Online reviews: The good the bad and the ugly

How much do you rely on reviews online? One review watchdog speaks with CityNews about the problem of fake reviews and how they harm consumers looking to hire a business. Pat Taney reports.

By Pat Taney

In response to a sharp rise in home renovation fraud across the GTA, CityNews has been looking at ways to prevent consumers from becoming victims. Today, we’re taking a look at online reviews.

When searching for a service to hire, many of us start our search online. Most businesses have profiles on Google and other websites which show a star rating followed by write ups from former customers. We’re all looking for that glowing five star profile backed up by detailed reviews from what we often assume are legitimate customers.

Francesco Ferro, who lives in Vaughan, did a deep online dive before hiring a contractor to redo his home.

“The reviews were fantastic, five stars,” he told us about the contractor he eventually hired.

But that contractor took a hefty deposit and failed to finish the work. Ferro later found several other customers of that contractor with similar stories.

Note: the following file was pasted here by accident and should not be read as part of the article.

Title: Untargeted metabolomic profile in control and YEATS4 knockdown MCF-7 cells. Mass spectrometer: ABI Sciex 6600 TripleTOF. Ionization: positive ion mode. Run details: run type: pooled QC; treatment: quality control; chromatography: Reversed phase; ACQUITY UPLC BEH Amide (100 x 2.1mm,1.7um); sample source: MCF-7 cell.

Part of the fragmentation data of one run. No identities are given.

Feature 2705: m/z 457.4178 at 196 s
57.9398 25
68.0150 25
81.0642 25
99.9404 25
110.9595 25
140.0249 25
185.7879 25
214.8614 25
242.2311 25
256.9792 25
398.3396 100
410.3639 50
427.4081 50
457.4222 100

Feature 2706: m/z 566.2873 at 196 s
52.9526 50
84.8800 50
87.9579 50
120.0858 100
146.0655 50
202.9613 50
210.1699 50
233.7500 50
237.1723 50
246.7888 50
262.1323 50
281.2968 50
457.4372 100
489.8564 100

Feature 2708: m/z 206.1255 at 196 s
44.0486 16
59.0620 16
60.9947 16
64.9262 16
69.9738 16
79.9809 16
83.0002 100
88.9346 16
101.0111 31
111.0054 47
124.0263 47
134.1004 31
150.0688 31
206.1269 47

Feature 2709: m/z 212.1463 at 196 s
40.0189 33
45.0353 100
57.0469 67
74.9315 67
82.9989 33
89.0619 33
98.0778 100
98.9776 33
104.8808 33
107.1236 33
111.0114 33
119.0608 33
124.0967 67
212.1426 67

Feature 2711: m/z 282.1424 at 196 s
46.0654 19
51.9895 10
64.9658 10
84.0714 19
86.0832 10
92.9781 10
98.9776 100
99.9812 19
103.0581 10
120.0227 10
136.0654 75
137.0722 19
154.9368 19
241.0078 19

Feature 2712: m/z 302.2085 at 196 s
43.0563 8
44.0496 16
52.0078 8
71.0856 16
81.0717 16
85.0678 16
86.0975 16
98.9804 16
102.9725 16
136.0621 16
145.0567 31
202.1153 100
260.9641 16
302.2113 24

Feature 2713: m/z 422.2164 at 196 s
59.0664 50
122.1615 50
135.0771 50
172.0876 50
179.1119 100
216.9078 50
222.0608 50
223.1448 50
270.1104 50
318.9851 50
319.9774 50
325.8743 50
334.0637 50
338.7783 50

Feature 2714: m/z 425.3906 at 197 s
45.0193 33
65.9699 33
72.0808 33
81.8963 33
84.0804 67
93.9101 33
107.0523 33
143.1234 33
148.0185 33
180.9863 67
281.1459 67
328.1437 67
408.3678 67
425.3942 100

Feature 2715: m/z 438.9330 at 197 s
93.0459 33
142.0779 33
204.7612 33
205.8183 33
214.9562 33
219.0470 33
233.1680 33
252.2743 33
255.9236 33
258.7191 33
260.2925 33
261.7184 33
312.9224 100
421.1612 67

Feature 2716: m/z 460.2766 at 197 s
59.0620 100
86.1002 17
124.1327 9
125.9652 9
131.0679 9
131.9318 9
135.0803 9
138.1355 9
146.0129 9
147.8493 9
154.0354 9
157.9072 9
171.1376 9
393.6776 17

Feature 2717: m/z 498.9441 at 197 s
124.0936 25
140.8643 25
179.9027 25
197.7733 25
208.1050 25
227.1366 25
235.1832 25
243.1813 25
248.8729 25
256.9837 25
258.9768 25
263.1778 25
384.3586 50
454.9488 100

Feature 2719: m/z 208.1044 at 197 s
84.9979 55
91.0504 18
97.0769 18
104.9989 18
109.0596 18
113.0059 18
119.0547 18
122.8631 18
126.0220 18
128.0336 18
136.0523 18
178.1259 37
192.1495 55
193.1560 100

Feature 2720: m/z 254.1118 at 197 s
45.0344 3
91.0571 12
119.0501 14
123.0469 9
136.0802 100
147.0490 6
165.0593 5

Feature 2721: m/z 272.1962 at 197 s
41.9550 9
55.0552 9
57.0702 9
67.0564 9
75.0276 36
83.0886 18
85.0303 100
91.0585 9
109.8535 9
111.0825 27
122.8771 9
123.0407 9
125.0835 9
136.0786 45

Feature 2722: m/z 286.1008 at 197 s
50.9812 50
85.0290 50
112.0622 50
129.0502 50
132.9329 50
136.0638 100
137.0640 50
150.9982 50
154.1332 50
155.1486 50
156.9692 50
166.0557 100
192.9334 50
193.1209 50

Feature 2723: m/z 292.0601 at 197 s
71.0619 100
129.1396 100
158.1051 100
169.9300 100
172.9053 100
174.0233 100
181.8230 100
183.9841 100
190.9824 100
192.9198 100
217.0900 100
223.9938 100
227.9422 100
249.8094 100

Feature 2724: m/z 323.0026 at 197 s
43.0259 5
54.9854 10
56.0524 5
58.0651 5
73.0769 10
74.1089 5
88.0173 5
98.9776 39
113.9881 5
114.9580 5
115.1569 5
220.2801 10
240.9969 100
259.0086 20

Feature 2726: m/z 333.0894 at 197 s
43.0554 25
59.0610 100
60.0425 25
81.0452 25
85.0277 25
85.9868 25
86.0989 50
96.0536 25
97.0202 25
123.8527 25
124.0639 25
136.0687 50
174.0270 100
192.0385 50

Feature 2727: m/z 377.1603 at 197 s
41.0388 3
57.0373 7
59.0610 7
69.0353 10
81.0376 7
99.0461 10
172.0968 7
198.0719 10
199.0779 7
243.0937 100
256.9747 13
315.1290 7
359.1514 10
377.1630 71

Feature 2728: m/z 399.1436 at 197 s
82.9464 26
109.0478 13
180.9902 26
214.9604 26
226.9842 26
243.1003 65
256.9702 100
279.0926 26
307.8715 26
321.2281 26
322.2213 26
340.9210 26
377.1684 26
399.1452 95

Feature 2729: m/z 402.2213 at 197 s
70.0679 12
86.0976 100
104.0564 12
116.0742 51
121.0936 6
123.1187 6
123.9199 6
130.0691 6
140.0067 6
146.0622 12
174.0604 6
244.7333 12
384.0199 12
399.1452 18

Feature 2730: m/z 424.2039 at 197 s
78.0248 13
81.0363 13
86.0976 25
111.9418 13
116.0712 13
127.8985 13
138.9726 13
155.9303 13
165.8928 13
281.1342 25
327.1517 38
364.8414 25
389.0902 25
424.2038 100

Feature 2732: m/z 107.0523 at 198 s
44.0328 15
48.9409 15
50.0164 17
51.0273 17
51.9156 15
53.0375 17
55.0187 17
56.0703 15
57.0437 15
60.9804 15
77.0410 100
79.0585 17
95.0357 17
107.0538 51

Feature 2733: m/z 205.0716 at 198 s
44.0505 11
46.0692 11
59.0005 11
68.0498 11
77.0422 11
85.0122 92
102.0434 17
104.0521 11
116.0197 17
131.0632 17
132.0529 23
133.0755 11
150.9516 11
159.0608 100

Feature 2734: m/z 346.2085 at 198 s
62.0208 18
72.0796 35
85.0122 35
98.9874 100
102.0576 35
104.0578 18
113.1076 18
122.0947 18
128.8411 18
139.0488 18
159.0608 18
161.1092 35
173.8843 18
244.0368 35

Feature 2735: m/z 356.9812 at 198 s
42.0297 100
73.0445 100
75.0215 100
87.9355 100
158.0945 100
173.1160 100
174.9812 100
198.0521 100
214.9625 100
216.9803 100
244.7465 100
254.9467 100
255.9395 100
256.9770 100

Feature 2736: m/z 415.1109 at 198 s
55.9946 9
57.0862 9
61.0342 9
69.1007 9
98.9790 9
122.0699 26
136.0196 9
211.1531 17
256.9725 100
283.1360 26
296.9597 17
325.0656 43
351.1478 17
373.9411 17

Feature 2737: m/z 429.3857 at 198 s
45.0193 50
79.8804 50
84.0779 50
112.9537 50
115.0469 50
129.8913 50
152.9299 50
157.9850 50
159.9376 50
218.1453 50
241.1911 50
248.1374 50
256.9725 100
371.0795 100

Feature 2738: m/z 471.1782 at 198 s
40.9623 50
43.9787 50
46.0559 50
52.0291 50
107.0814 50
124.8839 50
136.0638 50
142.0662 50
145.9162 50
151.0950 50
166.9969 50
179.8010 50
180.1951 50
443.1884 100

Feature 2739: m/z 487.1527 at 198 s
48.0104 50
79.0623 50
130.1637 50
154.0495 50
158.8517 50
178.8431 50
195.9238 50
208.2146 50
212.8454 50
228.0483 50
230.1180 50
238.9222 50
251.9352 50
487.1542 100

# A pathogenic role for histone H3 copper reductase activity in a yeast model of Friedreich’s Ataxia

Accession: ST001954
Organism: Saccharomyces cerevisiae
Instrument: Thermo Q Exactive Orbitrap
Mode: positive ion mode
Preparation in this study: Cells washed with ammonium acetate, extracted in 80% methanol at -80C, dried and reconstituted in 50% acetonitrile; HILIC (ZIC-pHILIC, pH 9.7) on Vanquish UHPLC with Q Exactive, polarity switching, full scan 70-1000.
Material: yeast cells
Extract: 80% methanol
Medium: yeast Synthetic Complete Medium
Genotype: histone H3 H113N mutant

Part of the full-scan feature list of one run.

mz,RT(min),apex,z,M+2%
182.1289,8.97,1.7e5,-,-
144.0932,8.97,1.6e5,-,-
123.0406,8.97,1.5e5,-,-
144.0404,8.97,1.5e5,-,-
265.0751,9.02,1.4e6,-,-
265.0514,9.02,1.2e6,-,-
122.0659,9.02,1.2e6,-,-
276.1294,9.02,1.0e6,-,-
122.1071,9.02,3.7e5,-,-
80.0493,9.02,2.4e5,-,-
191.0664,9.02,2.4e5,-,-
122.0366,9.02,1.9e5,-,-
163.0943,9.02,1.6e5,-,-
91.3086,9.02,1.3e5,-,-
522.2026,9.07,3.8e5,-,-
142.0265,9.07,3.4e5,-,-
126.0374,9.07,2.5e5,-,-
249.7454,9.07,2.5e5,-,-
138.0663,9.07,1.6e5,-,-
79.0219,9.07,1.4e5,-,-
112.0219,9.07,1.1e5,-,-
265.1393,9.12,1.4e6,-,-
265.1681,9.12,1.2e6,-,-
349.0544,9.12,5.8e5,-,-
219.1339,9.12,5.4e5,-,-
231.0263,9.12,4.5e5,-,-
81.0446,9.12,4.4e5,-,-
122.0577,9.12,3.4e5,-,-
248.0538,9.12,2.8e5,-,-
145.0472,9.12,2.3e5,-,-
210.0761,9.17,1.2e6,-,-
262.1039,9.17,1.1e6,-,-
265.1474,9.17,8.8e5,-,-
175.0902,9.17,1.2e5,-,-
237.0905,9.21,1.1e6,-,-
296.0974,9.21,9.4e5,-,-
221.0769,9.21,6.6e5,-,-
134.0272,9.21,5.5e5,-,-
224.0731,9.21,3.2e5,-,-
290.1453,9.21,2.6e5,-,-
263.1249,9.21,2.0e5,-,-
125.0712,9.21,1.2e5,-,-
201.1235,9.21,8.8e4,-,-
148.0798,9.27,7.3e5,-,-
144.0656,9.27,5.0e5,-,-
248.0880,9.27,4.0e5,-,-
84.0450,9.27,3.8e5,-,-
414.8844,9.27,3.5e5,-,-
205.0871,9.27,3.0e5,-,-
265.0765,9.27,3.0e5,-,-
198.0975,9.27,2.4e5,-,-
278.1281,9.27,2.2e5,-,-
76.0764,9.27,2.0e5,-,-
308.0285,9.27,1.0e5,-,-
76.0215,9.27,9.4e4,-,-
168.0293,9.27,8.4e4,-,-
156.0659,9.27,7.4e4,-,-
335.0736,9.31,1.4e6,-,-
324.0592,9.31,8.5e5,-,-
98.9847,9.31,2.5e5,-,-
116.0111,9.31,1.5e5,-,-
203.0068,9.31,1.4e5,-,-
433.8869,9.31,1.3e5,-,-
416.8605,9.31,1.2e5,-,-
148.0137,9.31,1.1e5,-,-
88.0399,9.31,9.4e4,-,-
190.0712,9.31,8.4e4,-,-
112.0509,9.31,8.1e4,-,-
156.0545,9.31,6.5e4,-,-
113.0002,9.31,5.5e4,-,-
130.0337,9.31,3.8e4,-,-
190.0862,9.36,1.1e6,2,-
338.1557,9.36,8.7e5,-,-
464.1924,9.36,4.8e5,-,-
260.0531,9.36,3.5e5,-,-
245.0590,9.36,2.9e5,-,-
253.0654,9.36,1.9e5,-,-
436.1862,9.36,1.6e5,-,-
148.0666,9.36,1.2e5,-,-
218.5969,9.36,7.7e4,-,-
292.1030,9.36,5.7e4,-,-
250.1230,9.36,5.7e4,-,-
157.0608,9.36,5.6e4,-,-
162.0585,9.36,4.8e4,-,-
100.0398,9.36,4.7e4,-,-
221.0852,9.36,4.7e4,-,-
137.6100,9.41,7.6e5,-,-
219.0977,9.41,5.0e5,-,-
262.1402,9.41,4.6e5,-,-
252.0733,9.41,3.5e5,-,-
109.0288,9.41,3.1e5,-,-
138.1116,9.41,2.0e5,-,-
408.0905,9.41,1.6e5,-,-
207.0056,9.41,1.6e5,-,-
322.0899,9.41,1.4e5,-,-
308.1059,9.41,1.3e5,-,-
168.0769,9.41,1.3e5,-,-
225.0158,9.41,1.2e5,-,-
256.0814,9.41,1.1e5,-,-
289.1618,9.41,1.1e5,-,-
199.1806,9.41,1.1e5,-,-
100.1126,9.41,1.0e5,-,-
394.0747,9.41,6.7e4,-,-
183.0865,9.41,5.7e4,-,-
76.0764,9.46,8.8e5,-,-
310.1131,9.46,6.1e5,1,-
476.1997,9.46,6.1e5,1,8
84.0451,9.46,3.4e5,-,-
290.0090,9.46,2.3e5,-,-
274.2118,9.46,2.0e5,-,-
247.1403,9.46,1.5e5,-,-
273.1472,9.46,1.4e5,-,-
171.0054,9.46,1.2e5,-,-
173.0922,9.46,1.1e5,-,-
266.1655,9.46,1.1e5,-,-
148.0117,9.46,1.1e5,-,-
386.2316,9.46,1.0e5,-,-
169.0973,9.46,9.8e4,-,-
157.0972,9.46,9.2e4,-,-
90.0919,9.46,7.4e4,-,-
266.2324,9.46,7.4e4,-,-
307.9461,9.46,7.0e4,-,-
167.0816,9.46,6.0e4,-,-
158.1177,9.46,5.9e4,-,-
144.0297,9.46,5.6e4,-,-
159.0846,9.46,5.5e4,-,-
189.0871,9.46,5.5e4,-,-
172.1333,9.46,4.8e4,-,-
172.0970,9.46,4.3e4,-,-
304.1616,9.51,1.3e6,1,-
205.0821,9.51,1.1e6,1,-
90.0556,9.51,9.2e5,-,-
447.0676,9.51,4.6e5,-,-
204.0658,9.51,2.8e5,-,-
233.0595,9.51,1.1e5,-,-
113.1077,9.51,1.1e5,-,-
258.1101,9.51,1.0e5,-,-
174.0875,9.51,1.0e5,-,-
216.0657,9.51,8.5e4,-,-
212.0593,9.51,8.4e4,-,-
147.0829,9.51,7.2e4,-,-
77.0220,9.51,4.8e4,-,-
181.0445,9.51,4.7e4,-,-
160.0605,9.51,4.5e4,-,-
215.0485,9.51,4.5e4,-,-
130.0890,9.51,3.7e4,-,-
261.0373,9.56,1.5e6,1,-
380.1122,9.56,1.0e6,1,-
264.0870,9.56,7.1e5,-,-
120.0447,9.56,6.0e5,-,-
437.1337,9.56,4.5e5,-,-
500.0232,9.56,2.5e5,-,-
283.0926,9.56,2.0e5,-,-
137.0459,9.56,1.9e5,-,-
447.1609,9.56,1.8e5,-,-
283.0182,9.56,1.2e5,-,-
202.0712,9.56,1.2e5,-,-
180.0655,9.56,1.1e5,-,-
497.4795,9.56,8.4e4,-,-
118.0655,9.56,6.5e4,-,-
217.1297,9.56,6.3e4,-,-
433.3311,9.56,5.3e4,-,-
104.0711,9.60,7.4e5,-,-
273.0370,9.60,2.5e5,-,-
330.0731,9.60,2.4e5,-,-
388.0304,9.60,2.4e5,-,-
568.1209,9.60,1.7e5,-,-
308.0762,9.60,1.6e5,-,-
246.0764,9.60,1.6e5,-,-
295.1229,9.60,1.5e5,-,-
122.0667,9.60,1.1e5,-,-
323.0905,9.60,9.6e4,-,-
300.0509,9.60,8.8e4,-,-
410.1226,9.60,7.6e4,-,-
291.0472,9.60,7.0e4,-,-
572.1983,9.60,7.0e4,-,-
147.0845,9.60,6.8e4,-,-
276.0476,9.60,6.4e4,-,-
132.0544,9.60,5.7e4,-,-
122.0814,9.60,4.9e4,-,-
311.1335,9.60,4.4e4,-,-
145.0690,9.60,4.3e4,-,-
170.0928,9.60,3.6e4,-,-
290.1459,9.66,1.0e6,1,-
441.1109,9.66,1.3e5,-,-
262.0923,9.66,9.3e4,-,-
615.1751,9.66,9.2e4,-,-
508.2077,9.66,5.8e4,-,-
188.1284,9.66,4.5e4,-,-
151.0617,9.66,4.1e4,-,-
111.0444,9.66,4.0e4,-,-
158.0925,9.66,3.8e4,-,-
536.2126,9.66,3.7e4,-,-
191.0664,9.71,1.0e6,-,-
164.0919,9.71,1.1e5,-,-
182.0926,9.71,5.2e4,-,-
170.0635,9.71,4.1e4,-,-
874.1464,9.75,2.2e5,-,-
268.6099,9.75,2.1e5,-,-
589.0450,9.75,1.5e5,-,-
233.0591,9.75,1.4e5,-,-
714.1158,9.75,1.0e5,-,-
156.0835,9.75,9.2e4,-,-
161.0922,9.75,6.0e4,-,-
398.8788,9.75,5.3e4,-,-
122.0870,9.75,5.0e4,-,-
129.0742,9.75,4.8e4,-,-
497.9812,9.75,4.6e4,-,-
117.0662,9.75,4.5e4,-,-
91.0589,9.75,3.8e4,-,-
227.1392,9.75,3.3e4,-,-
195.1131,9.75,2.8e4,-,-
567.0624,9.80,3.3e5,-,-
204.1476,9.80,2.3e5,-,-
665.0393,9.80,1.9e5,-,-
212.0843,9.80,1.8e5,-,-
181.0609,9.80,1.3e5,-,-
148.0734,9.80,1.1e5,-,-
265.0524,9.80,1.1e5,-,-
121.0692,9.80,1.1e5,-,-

“What we later determined, through our own research after the fact, is those reviews were fake, posted by family members and not actual customers,” Ferro told us.

It’s a problem that’s more common than most people realize said Kay Dean. She’s the founder of Fake Review Watch, a website dedicated to exposing the problem of fake reviews and the victims who fall for them.

“I don’t trust them at all,” Dean told us from her home office in San Jose, California, where she’s based.  “There are just too many fake reviews out there right now.”

Dean is a former U.S. federal investigator and after personal experience with dealing with bad online reviews, started a new mission.

“The focus of my research has been on the role and the culpability of the tech companies regarding the fake review problem.”

She says giants like Google make it too easy for people to fake reviews.

“They are not self-policing, as my research has shown. They need to devote more resources to the fake review problem.”

Through her website and YouTube channel she works to investigate and uncover cases of fake online reviews.